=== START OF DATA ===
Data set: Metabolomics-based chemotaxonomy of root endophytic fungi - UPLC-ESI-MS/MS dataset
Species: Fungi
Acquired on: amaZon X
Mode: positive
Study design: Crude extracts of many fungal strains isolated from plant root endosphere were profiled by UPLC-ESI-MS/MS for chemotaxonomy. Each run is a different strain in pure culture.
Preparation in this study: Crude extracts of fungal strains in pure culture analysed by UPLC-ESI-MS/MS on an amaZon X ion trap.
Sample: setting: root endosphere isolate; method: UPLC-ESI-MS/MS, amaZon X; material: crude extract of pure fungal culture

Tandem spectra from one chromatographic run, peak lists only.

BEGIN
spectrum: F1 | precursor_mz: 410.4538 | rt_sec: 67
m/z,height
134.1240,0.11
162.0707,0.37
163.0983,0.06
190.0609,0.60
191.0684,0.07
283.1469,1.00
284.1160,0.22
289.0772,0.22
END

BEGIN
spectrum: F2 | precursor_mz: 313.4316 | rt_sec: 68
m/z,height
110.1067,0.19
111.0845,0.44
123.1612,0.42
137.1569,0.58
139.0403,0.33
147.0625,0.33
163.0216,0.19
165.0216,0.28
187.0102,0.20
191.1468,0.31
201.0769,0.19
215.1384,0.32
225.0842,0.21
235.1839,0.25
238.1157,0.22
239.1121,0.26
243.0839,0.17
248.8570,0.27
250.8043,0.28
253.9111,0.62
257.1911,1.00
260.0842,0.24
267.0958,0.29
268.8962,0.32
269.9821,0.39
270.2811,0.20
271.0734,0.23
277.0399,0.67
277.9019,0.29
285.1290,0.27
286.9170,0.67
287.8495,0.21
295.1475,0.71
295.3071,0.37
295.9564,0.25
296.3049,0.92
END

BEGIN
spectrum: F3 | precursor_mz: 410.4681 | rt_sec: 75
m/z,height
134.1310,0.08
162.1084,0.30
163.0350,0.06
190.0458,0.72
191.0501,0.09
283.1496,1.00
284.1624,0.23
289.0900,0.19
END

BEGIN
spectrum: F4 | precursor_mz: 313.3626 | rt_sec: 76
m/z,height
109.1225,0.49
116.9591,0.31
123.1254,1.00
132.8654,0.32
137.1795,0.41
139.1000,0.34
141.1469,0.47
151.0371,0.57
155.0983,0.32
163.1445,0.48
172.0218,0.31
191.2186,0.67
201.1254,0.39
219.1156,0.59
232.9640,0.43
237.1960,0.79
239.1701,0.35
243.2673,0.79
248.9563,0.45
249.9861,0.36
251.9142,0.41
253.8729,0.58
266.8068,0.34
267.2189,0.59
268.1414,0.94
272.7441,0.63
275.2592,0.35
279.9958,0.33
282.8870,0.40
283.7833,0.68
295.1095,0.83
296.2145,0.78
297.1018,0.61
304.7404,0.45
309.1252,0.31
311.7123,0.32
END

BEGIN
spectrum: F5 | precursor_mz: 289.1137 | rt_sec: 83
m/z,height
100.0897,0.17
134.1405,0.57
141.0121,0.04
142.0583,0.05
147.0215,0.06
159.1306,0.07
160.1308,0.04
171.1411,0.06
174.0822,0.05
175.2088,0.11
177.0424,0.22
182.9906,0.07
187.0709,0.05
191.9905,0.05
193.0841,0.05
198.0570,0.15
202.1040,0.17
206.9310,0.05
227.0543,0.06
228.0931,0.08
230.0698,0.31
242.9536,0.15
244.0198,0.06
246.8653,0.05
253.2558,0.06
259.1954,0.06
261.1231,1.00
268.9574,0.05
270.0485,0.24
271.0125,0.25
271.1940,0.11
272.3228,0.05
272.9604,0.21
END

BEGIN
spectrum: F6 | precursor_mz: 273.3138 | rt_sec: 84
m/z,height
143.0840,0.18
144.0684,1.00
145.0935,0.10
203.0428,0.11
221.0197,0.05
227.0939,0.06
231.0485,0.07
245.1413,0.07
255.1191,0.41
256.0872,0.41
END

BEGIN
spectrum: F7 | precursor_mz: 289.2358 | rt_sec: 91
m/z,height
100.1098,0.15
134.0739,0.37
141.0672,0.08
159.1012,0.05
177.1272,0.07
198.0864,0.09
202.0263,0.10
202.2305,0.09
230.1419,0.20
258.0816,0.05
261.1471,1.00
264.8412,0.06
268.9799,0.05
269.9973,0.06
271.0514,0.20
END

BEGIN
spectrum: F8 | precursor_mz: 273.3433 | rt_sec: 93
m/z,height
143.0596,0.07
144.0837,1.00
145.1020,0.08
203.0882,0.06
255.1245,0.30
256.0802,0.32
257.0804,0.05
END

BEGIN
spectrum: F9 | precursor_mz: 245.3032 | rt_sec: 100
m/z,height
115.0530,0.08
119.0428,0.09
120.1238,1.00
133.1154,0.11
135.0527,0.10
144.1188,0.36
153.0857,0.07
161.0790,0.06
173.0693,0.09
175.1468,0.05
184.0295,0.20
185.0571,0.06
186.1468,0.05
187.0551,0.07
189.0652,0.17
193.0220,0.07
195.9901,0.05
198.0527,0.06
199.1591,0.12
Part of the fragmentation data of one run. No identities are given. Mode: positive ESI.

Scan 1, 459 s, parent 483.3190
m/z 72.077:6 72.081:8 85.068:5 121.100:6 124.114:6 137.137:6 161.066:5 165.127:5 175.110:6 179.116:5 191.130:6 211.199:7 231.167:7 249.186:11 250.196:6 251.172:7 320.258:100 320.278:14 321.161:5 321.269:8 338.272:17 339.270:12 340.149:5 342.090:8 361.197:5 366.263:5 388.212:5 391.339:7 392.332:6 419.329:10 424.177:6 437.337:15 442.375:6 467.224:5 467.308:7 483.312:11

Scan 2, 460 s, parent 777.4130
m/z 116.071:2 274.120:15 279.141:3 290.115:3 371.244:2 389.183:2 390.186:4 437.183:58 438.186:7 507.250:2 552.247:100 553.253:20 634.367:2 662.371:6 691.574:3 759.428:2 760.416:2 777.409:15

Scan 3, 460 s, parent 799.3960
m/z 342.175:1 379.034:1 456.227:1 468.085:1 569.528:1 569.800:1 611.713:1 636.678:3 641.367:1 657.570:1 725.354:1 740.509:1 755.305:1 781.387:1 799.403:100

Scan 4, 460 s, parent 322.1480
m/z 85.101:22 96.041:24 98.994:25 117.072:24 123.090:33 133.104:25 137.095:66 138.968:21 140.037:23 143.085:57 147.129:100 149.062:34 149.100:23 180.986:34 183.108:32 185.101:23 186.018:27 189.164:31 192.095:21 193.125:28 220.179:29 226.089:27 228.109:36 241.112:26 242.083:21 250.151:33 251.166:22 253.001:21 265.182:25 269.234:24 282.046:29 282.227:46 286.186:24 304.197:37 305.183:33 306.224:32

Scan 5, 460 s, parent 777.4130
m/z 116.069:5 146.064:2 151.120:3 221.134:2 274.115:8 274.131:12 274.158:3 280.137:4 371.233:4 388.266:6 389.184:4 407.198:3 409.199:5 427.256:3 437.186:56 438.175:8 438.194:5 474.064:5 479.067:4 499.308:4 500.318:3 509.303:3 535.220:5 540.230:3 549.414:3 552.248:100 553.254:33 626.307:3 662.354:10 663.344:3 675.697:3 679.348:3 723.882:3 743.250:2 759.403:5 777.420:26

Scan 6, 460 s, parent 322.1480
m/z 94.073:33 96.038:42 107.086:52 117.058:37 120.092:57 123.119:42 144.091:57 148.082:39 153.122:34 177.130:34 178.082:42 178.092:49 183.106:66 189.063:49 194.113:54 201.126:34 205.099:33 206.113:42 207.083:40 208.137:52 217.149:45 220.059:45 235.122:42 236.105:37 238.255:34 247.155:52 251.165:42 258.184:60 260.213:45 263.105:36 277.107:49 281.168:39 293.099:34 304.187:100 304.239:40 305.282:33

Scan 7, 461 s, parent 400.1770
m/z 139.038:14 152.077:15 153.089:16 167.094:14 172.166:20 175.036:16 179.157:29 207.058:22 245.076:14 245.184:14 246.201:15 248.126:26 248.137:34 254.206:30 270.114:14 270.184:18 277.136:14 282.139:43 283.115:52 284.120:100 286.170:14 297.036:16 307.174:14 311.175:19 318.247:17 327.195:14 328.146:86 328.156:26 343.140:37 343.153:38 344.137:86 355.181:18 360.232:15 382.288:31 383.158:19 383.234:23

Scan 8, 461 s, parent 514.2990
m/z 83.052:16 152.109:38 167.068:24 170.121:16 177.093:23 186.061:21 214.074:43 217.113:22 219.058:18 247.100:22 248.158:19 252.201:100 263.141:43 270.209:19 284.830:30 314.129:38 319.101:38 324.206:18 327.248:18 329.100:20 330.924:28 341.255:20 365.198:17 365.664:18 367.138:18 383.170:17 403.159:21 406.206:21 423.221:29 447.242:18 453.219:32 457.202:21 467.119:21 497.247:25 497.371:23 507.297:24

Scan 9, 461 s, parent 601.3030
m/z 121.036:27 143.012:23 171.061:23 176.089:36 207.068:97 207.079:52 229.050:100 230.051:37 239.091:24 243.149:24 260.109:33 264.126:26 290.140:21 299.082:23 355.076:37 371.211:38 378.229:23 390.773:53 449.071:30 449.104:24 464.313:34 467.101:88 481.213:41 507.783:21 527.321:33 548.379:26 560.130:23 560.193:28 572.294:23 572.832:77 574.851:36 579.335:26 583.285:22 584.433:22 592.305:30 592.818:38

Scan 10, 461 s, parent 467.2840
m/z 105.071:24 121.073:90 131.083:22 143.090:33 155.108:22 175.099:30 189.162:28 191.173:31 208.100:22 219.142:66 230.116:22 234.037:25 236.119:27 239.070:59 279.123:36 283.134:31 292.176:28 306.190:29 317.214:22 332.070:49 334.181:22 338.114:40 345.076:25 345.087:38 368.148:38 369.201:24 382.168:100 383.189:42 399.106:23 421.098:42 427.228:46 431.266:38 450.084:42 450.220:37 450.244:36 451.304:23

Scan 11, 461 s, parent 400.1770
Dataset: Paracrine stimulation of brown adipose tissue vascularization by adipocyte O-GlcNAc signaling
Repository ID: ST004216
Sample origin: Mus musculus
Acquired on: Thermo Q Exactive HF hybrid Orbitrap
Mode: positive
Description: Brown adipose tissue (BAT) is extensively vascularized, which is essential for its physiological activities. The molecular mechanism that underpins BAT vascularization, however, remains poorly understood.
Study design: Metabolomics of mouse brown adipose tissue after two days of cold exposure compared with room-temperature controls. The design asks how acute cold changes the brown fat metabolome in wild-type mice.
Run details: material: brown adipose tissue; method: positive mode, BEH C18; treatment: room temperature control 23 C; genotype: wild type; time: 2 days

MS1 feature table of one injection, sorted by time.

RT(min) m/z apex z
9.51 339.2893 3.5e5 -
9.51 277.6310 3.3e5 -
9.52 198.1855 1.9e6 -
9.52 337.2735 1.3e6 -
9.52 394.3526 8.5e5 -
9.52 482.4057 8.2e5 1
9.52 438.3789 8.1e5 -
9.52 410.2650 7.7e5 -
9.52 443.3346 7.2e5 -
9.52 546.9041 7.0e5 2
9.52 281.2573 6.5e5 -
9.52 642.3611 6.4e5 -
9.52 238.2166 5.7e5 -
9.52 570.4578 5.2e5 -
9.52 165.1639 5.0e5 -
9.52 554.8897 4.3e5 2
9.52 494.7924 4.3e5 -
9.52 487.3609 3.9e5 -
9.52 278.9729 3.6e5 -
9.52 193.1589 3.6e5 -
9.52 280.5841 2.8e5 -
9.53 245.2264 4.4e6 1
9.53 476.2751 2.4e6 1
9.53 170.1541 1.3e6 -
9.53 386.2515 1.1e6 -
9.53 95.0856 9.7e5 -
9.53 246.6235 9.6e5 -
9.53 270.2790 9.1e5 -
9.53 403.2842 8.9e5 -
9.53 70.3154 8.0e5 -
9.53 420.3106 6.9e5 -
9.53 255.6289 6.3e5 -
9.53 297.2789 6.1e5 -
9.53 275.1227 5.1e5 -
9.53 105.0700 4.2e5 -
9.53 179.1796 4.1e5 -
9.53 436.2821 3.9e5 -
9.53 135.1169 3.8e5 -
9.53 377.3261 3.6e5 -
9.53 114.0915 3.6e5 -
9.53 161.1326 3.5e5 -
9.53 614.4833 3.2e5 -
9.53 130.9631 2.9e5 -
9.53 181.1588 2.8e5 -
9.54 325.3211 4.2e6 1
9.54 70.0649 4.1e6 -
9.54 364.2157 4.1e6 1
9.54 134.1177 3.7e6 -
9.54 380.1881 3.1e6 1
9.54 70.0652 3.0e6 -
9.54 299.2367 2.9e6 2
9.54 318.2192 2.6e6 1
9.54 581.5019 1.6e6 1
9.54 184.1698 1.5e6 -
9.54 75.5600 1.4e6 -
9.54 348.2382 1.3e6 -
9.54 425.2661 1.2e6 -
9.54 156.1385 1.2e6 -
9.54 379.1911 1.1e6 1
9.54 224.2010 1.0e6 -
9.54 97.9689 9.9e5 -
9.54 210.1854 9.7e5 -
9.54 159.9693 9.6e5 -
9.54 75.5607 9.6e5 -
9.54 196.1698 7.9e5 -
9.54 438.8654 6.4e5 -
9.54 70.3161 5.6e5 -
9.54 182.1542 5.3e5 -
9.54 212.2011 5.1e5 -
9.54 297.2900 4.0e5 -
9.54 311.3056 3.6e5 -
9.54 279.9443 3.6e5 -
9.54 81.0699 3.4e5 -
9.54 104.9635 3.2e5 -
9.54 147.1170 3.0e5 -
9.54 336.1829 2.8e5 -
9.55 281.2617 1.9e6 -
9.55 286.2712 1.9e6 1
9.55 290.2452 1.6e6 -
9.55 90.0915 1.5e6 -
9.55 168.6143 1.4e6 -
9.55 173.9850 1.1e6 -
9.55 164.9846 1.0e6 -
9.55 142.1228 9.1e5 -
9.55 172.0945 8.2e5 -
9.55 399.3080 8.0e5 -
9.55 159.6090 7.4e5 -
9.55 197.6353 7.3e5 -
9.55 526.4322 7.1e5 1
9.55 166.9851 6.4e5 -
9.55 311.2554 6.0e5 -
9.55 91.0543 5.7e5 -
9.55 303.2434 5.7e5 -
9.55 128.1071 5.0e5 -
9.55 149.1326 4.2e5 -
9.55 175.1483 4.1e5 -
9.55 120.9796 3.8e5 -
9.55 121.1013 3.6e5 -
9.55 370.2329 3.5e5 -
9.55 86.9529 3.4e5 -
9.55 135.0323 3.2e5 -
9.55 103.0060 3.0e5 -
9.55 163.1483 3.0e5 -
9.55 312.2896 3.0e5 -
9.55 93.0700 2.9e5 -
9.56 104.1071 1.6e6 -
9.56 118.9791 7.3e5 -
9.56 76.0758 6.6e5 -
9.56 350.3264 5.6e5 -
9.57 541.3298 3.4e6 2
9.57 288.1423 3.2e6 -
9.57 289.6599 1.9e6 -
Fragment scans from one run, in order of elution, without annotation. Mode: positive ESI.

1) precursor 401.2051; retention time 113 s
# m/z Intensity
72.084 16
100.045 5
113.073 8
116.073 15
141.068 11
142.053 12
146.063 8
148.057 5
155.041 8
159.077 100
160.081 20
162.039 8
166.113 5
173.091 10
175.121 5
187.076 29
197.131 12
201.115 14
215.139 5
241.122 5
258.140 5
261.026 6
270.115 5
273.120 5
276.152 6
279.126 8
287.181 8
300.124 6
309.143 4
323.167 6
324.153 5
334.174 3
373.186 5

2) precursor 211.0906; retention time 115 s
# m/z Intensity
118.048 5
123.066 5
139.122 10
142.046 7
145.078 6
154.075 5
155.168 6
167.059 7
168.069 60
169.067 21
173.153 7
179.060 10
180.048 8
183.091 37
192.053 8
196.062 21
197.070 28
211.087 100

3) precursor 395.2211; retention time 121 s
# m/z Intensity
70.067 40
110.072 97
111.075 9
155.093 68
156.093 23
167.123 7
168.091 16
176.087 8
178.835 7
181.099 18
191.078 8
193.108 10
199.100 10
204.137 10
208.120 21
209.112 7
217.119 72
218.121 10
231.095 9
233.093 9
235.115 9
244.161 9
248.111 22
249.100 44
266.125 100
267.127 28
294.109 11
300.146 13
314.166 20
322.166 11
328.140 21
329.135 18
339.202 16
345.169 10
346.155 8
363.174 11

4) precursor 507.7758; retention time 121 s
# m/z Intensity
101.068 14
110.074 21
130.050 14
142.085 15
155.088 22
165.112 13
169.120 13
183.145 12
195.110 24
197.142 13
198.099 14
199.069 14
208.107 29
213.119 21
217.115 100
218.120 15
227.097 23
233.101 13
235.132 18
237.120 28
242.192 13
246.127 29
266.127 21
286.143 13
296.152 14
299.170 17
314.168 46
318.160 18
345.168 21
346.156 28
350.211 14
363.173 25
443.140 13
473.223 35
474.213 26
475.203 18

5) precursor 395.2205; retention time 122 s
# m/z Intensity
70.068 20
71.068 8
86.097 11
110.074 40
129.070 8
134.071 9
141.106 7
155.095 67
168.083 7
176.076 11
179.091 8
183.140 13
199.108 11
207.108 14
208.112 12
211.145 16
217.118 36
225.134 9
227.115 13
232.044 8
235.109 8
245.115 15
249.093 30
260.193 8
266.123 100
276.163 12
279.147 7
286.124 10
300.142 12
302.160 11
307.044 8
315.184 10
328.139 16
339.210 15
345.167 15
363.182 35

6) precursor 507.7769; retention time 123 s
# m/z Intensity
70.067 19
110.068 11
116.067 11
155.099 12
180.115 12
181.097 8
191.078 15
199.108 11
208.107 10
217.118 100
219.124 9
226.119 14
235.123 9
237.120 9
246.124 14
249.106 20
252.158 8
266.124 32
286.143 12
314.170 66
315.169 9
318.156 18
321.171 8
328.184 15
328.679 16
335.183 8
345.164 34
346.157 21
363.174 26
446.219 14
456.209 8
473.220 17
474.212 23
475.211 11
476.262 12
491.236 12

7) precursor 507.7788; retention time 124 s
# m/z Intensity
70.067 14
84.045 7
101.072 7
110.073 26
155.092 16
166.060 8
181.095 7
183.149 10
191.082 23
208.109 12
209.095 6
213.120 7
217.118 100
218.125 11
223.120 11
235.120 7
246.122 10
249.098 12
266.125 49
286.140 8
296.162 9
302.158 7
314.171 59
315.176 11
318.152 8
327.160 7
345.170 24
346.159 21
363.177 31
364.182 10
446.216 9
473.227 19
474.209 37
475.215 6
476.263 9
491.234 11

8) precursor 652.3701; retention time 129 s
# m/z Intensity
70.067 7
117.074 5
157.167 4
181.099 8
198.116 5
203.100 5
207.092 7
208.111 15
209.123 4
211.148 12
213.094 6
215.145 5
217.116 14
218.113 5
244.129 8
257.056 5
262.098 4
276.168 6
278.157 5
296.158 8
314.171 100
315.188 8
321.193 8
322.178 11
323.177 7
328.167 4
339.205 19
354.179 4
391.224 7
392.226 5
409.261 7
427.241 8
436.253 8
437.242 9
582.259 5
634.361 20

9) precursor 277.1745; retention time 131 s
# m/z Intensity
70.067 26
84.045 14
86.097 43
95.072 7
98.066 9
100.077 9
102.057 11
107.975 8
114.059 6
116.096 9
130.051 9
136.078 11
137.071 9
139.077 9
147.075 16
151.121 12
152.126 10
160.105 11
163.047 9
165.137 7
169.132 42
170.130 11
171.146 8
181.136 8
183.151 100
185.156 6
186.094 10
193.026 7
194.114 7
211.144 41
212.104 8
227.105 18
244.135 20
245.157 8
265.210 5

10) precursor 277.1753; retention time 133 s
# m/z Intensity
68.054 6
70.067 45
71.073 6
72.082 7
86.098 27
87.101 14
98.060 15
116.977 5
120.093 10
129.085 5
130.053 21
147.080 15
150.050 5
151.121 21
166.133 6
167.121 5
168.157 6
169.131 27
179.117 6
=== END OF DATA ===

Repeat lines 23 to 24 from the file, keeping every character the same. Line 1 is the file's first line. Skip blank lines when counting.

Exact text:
m/z,height
110.1067,0.19